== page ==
March of the Zapotec EP
Realpeople: Holland EP
January 27th 2009
Using his trip to Oaxaca, Mexico as fodder, Zach Condon has brought home March of the Zapotec, the first disc of a double EP released in late January. Mr. Condon inserts roughly 30 seconds of what sounds like a street marching band as an intro to the record. The track is aptly named El Zócalo after El Zócolo Plaza in Oaxaca. The two names are permutations of the same word referring to an open, public square—a space where music, rhythm and public life can unfold. This voyeuristic reference perfectly captures the records inspirational center. Oaxacan traditional brass bands, who possibly share roots with Balkan traditional music as a result of European military expansion into the region in the 18th century, are a perfect appendage to Beirut’s already rustic appeal. The Band Jimenez, a 19 piece band from Teotitlán del Valle in Oaxaca, backs Condon as he synthesizes a genealogical connection between the two worlds of Mexico and Eastern Europe. It is quintessential Beirut, whose somber tone is accentuated with a marvelous old-world beauty fused with indigenousness and romantic antiquity.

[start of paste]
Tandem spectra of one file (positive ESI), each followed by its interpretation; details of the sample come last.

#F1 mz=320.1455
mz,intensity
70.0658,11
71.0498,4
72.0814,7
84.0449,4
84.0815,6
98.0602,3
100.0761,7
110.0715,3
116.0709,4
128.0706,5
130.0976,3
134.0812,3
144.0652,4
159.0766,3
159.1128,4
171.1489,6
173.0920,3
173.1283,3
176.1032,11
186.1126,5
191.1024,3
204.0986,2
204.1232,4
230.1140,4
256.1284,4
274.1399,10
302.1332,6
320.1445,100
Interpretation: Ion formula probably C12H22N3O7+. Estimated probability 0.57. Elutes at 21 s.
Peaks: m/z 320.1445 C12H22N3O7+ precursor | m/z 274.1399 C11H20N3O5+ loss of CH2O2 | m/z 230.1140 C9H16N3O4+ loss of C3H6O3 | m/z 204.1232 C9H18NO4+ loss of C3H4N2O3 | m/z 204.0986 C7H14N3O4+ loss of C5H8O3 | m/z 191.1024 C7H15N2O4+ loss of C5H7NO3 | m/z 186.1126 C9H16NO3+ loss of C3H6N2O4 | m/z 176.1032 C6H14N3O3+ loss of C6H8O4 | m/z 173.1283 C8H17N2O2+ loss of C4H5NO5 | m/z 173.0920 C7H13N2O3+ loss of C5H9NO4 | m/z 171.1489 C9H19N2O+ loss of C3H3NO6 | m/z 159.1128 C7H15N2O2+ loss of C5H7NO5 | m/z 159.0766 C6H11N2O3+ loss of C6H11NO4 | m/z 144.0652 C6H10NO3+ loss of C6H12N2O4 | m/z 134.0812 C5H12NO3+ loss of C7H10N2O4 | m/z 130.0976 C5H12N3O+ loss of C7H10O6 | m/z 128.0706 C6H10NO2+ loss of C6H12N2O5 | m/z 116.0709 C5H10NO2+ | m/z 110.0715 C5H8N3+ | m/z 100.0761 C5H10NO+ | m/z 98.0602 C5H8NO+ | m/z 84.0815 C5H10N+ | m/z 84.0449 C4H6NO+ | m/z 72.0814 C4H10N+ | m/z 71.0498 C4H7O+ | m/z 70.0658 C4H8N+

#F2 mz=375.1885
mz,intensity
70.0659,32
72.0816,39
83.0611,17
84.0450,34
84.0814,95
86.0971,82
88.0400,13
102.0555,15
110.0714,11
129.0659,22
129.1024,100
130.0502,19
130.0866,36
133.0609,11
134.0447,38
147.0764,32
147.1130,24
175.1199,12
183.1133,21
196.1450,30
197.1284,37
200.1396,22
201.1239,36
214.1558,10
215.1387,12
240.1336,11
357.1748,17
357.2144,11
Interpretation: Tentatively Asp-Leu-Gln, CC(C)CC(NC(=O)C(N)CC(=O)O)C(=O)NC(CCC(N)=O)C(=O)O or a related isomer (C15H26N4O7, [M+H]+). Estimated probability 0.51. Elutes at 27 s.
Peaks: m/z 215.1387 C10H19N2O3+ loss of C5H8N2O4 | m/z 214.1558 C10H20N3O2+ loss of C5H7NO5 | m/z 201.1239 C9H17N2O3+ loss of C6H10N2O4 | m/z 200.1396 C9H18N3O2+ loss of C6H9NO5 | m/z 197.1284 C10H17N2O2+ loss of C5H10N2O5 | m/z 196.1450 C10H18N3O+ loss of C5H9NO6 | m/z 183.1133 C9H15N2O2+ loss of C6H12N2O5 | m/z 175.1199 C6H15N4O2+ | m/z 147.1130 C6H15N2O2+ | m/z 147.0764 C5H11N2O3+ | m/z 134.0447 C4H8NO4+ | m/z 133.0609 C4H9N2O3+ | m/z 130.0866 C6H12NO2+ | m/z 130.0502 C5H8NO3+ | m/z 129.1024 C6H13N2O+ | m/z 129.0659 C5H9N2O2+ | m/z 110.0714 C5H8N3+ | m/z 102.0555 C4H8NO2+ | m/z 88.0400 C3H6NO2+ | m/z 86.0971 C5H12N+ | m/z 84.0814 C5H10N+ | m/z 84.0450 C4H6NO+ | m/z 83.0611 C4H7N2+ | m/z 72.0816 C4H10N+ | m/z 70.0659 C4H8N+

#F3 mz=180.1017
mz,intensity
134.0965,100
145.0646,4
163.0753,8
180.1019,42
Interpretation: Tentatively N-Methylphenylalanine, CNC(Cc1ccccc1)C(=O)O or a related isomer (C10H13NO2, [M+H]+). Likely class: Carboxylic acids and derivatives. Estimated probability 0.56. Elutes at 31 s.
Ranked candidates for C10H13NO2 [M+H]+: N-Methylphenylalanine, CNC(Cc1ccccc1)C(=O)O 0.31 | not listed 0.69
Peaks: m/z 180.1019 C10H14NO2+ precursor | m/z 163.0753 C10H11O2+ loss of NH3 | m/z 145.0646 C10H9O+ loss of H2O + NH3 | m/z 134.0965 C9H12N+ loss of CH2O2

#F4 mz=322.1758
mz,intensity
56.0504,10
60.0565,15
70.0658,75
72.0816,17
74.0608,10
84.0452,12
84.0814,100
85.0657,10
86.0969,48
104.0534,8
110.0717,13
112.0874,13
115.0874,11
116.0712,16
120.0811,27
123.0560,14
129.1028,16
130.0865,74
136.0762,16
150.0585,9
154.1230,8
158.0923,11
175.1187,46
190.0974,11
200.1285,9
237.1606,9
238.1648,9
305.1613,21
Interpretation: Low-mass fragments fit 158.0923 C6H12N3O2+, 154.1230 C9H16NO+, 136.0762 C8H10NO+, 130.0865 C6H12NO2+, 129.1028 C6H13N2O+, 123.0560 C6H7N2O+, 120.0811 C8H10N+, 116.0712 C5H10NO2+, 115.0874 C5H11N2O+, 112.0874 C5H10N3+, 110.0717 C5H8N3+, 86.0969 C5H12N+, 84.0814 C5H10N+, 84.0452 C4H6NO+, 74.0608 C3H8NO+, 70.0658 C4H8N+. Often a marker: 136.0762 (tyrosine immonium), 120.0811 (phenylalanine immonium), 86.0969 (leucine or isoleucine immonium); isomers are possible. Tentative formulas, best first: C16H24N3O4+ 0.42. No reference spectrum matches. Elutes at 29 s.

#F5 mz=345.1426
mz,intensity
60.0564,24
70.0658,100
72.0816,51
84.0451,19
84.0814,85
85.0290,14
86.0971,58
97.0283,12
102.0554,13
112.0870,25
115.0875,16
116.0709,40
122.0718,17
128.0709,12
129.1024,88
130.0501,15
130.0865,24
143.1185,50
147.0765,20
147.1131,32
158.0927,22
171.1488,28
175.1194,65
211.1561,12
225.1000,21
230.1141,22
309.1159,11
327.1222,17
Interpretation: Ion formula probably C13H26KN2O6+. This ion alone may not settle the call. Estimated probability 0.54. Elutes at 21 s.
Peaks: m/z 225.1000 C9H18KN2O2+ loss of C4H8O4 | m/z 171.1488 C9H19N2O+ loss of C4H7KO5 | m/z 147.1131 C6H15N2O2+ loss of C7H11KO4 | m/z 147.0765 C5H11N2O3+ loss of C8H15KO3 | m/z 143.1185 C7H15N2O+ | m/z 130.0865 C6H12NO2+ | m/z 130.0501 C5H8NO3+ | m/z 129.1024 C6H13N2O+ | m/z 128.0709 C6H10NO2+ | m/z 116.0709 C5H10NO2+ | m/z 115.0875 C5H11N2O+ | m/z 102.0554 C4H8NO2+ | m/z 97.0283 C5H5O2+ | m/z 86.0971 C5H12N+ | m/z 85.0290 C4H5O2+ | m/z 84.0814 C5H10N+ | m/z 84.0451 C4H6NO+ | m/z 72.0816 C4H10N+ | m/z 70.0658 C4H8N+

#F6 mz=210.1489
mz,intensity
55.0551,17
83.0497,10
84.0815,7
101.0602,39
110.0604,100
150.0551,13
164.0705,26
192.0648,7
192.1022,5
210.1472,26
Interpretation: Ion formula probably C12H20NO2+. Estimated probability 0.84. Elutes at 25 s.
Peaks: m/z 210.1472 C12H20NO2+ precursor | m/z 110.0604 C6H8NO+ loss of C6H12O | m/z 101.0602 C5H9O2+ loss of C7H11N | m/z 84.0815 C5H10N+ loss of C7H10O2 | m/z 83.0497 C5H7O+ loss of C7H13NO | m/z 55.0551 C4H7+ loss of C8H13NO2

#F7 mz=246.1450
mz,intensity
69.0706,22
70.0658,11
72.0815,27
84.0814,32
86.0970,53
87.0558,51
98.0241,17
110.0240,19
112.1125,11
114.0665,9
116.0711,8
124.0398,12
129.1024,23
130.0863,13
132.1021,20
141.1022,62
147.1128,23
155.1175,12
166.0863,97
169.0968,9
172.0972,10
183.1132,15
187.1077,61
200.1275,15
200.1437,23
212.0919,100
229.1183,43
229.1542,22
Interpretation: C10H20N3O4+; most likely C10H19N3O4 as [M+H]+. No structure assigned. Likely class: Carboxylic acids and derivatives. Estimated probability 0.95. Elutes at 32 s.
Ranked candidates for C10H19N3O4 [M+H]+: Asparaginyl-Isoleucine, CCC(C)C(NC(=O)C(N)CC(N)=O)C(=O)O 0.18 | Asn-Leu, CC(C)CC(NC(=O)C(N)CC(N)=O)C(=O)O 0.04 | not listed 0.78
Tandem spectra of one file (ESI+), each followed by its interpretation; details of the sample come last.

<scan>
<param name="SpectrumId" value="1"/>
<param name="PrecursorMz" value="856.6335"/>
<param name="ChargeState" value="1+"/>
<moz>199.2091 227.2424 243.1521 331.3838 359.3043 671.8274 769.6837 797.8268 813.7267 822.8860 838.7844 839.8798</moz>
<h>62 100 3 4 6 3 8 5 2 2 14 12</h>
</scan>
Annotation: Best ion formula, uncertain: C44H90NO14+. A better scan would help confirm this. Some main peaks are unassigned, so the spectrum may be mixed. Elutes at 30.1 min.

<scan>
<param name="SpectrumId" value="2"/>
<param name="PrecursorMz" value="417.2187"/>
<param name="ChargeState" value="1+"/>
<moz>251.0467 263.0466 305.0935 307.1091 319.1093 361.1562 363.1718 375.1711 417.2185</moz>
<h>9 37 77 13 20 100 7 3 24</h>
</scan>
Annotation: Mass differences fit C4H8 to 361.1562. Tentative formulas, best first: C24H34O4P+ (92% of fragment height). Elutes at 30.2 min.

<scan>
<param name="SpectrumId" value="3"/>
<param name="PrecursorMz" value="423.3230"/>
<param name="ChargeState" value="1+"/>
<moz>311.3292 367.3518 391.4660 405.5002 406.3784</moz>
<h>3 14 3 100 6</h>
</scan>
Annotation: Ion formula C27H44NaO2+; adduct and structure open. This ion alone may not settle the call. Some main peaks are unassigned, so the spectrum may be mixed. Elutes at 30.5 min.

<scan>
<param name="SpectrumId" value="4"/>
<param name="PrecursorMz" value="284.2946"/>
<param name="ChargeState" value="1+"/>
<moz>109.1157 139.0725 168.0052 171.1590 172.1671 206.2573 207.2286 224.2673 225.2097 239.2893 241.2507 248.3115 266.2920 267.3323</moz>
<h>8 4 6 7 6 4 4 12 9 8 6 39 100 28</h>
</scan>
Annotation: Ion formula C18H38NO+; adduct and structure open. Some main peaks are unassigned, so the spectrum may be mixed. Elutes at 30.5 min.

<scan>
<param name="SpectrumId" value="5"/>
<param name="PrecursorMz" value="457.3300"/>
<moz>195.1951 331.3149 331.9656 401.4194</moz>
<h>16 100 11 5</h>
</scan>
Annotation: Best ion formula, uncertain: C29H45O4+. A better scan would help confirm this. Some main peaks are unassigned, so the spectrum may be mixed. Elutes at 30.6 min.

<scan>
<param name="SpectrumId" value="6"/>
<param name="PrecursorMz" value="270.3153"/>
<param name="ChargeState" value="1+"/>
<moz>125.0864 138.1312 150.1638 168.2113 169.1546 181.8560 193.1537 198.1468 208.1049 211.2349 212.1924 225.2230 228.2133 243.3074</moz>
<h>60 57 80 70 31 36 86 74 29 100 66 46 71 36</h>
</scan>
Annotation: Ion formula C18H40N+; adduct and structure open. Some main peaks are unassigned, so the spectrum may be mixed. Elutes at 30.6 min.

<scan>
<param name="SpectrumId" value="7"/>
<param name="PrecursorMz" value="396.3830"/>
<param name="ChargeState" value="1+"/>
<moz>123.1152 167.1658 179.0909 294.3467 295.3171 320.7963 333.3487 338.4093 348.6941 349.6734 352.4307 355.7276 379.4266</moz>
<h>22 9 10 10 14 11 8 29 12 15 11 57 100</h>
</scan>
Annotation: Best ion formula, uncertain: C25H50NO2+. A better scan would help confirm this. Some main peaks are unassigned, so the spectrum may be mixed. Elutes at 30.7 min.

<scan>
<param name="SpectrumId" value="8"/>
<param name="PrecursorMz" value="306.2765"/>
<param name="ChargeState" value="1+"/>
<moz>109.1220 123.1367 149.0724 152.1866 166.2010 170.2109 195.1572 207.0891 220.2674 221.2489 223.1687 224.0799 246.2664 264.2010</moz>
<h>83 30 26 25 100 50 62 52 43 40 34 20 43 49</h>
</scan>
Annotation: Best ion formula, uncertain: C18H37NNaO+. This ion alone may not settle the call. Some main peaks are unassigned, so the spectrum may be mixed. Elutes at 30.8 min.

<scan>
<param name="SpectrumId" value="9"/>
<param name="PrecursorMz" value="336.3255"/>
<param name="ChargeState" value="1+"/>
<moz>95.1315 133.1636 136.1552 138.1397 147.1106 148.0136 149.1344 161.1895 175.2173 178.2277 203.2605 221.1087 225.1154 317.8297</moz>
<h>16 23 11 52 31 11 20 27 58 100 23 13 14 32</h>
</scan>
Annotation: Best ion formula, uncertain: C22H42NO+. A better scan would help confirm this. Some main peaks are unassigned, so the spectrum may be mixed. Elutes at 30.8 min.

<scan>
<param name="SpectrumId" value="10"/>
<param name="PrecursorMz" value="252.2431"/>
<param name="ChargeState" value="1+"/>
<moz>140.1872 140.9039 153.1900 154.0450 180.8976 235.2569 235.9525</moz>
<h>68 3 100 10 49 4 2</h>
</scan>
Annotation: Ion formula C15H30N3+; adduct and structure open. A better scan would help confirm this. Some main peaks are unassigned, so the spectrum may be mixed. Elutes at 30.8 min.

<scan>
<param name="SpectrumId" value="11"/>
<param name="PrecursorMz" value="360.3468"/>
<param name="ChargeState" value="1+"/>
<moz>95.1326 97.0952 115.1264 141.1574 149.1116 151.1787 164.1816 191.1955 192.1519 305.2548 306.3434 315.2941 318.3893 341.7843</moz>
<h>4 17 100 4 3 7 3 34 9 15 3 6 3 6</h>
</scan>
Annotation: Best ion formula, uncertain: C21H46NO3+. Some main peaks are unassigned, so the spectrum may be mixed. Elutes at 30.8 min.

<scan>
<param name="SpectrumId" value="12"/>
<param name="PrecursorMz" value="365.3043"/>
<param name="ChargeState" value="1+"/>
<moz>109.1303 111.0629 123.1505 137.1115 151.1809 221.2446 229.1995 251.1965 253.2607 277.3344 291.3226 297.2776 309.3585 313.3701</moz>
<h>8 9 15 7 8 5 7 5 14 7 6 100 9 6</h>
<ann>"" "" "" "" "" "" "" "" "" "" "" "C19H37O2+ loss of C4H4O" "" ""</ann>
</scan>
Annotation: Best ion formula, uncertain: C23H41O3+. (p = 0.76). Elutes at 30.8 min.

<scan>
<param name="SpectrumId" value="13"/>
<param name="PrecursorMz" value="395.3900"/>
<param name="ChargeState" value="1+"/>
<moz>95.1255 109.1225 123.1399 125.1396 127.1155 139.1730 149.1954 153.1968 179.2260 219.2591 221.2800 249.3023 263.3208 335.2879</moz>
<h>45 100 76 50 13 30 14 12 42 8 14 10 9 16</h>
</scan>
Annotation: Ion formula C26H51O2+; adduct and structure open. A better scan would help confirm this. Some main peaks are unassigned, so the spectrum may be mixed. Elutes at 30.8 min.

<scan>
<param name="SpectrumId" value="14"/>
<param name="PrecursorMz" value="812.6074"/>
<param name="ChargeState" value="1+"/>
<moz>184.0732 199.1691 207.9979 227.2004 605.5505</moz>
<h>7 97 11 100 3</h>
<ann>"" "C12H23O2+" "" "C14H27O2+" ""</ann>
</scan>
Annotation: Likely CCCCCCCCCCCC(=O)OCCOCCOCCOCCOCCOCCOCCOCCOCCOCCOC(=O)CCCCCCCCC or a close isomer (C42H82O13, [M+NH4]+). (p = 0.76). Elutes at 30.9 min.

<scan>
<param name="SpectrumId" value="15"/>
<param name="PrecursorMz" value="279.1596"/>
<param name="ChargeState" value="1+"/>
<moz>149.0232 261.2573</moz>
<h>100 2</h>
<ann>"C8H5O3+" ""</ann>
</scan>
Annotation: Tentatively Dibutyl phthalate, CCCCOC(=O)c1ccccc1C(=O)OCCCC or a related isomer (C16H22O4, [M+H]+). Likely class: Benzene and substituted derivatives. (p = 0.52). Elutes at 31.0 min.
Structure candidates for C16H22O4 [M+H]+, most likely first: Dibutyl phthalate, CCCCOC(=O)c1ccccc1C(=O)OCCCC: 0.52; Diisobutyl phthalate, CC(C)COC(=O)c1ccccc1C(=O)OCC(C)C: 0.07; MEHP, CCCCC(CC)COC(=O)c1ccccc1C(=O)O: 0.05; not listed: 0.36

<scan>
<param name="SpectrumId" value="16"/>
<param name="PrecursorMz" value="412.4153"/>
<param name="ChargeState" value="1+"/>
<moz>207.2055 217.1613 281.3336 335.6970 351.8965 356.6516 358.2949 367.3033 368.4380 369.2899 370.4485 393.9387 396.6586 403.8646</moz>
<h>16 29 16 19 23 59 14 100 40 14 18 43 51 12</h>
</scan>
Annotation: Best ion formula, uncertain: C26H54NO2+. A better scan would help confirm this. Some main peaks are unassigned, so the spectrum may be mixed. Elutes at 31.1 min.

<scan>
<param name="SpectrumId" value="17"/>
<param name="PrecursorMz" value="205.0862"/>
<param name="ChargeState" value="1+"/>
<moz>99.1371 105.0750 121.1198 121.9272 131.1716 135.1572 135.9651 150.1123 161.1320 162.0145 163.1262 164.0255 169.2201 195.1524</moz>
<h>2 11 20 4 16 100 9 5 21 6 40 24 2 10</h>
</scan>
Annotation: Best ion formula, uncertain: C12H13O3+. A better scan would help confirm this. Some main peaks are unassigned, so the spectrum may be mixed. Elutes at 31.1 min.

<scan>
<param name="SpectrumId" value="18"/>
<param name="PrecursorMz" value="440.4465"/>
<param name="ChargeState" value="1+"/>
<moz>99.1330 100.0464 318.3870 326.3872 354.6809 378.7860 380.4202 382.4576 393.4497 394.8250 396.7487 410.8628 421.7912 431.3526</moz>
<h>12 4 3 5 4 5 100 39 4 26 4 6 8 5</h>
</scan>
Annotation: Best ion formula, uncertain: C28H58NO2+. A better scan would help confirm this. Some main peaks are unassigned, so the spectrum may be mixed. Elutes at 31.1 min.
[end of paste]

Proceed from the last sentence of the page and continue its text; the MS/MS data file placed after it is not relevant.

The second half of the double EP is released in part under Zach Condon’s pre-Beirut name Realpeople. The five track disc is essentially Mr. Condon and a drum machine. Though his signature baritone vibrato is anchored in an Ernest Hemingway novel, with the Holland EP, he extends his hands forward. Rather than join two points on an atlas he marries two different eras, allowing the double EP, in its entirety, to comment on both time and space. Make no mistake, songs like No Dice and My Night With a Prostitute From Marseille have a Casio-tone, early house quality that many may not appreciate, especially those who gravitated toward Beirut because of the band’s authentic musicianship. In all, Holland proclaims to committed fans and critics alike that Zach Condon will not be boxed in by anyone. Even if what he does best is what we have come to know as Beirut, we should not believe he has no other aspirations or prospective direction. Condon appeals to the most saccharine elements of electronic music in a way that recontextualizes and renews his creativity. It was not a misstep so to speak, but it was dangerous. Lucky for us all, Condon’s newest proclamation is nearly as relevant as those that came before.